I seriously thought about pulling the plug at T2. I was trashed and my stomach hurt as bad as it did in St George. The only thing that got me out was that I had spent too much time and money to give up here and walking 10k would "only" take 2 hours or so. Might as well slog it out.

Lots of walking, a little jogging here and there, but mostly just managing my stomach pain. It's a shame, because the run course looked fun! I really wanted to run more of it, but my stupid stomach wouldn't let me. I was feeling pretty down on myself until I caught Anthony Snoble, who's always near the front of the race. Seems like everyone has a bad race from time-to-time and he said something to his friend that helped me feel a bit better: "I'm not going to beat myself up over one bad race." I felt a little better after that.

Family photo! Brother Steve nabbed a Nationals invite thanks to a solid race at Tahoe. Racing with friends and family makes it way more fun!

As much as I whine and moan when races go sideways, I'm still incredibly lucky to do what I do and I love every horrible minute of it. Looking back, I can call 2013 a breakthrough season; I managed 2nd in my AG points for Xterra, got on the podium at 4/7 races and even pulled down an AG win. I think I've got a bead on the stomach thing and I've made some diet changes that seem to be helping a lot. It may or may not be related, but I came down with a massive cold the Monday after Nationals. It's hard to say if I was sick before and fighting it or if I caught it in the day after the race.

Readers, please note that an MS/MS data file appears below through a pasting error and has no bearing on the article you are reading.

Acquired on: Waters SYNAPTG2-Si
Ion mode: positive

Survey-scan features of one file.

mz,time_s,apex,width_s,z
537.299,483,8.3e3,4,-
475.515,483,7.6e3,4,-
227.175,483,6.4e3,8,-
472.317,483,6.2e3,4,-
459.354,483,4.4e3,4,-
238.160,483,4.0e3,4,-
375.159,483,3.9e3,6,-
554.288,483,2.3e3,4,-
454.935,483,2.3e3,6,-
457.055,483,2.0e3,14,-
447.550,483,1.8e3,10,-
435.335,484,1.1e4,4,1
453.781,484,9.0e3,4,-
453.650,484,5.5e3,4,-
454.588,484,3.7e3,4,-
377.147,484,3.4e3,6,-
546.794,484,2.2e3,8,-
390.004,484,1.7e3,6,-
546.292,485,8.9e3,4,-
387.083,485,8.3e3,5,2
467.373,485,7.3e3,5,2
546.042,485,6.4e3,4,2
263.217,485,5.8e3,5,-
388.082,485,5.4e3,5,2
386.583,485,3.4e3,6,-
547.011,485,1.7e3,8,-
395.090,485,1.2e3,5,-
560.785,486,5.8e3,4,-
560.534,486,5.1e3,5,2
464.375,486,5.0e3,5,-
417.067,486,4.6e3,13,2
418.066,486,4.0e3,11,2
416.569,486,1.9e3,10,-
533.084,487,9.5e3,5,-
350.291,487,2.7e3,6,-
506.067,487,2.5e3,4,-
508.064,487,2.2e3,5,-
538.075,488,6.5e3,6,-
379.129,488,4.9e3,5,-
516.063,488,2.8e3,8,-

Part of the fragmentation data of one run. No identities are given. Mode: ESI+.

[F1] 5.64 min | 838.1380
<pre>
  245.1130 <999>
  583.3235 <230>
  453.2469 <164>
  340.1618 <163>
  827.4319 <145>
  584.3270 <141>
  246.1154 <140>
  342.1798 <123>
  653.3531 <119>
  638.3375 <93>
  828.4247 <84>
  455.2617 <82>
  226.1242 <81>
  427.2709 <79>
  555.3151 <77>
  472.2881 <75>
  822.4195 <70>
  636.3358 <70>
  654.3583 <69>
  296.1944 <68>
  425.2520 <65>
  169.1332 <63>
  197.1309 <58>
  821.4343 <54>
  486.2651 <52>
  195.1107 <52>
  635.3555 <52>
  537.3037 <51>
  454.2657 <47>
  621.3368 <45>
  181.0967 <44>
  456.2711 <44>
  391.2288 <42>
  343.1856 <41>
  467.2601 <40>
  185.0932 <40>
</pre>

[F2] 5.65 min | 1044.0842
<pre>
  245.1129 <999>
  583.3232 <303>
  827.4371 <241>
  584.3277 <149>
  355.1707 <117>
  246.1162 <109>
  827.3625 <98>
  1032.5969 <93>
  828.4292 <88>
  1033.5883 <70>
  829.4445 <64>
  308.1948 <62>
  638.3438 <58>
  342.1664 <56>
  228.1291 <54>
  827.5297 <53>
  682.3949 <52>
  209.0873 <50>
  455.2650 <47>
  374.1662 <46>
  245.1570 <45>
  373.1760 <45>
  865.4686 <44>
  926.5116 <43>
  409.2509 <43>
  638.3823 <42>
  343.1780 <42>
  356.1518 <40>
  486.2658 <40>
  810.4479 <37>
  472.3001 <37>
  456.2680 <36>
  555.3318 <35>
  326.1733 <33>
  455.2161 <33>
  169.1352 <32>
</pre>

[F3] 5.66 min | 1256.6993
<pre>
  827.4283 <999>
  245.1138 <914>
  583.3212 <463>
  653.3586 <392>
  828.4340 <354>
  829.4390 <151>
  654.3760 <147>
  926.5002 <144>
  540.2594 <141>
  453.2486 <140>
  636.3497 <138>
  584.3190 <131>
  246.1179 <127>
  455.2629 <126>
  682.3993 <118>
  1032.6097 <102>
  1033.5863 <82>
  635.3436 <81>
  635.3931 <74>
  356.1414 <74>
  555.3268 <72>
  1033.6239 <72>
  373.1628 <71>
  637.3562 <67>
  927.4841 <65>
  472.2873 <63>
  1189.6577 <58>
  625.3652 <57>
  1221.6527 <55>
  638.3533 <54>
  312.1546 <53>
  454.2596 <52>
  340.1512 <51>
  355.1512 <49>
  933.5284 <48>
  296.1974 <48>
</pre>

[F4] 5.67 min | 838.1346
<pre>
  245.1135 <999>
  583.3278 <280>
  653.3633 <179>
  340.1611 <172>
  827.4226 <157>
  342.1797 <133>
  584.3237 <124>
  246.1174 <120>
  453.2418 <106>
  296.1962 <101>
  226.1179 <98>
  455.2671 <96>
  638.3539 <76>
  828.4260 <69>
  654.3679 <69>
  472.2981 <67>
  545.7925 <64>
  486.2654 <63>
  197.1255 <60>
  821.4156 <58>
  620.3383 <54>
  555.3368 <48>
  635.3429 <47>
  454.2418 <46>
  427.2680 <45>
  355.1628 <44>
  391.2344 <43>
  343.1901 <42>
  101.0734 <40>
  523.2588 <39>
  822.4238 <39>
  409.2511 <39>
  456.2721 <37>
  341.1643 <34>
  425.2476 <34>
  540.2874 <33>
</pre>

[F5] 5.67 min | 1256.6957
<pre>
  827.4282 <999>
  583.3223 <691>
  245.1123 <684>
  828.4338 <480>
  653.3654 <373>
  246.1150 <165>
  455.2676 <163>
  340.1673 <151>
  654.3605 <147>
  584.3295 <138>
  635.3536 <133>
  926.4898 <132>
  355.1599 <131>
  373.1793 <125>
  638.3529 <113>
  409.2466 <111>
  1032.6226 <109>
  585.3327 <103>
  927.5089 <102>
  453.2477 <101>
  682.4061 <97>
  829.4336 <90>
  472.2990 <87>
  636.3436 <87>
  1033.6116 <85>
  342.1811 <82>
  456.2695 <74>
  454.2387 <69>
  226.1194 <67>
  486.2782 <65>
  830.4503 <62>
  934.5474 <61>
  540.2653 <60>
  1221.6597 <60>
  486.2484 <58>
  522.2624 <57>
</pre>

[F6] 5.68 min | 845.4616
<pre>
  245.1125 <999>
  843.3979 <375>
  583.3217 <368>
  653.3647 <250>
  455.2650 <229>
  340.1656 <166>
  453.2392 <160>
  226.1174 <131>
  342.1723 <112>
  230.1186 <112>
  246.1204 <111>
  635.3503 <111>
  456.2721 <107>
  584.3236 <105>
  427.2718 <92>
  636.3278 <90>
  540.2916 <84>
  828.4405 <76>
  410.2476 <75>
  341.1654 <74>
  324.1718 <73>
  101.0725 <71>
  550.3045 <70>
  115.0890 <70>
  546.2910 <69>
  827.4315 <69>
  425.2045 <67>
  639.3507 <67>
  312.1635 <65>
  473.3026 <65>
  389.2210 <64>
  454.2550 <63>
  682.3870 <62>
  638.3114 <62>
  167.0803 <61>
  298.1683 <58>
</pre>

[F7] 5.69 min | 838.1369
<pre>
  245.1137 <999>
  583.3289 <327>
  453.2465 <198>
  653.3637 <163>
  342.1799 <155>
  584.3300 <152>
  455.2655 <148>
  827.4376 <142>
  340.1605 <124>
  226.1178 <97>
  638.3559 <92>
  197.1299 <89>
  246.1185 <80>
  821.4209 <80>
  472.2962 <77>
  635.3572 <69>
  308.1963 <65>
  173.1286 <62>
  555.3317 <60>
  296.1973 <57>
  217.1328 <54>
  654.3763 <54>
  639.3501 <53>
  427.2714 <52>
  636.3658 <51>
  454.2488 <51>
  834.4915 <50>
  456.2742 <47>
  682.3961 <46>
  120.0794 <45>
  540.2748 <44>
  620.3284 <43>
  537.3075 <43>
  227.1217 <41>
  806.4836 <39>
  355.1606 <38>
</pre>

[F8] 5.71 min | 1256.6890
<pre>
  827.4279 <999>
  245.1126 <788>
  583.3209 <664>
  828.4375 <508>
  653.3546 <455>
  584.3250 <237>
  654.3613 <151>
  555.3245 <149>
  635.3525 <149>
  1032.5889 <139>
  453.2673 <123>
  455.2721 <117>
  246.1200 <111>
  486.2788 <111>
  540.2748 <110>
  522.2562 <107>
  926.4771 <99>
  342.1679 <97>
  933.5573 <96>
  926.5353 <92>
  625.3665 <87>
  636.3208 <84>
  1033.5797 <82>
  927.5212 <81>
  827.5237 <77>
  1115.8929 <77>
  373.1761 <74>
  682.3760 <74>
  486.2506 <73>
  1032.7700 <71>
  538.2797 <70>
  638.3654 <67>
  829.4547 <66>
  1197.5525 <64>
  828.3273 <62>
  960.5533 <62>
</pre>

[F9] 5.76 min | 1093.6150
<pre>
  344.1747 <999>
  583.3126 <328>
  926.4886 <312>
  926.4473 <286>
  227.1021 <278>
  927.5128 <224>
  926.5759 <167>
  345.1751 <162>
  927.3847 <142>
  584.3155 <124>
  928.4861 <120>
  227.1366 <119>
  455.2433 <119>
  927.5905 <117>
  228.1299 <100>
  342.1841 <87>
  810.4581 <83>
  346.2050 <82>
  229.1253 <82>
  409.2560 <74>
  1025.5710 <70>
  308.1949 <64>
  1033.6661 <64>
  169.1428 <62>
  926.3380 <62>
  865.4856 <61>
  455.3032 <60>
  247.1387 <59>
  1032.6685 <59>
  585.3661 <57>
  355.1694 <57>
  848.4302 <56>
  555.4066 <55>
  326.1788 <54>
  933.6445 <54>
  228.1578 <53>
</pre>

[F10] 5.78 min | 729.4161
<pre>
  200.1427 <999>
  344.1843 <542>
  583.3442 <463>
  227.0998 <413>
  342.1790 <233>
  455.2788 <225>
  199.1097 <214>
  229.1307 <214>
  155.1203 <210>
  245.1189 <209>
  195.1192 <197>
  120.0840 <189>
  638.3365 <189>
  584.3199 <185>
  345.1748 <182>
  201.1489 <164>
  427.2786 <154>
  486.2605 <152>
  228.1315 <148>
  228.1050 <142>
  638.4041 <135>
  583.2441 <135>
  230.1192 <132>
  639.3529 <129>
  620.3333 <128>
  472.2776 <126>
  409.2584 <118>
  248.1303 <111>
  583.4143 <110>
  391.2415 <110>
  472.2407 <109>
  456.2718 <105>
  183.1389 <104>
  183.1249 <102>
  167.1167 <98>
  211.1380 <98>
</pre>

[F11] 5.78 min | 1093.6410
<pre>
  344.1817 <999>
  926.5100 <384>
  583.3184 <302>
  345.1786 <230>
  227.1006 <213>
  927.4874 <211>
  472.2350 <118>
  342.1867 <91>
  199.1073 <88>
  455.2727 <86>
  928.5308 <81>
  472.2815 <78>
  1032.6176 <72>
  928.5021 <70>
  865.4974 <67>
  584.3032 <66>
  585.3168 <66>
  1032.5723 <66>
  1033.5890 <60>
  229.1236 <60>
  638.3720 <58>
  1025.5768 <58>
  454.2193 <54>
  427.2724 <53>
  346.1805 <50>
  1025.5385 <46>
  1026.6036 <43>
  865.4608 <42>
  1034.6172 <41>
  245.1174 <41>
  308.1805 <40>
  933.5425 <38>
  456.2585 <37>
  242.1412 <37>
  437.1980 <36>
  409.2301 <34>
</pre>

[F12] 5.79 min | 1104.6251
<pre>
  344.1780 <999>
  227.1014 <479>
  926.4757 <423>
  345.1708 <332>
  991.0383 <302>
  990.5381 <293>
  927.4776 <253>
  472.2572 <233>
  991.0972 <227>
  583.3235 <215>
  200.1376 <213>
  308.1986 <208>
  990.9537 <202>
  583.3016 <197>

The good news is that I'm in a great position going into 2014. Better news is that 2013 isn't done yet. Not quite...

Tuesday, October 15, 2013

2013 Season Summary (Part II)

Last post, I left off after a disappointing finish at Xterra West, but with time to fix some weaknesses before heading into 70.3 St George.

I've only done one other 70.3, Oceanside, back in 2005. I was sure that the years of training since then would add up to a strong race.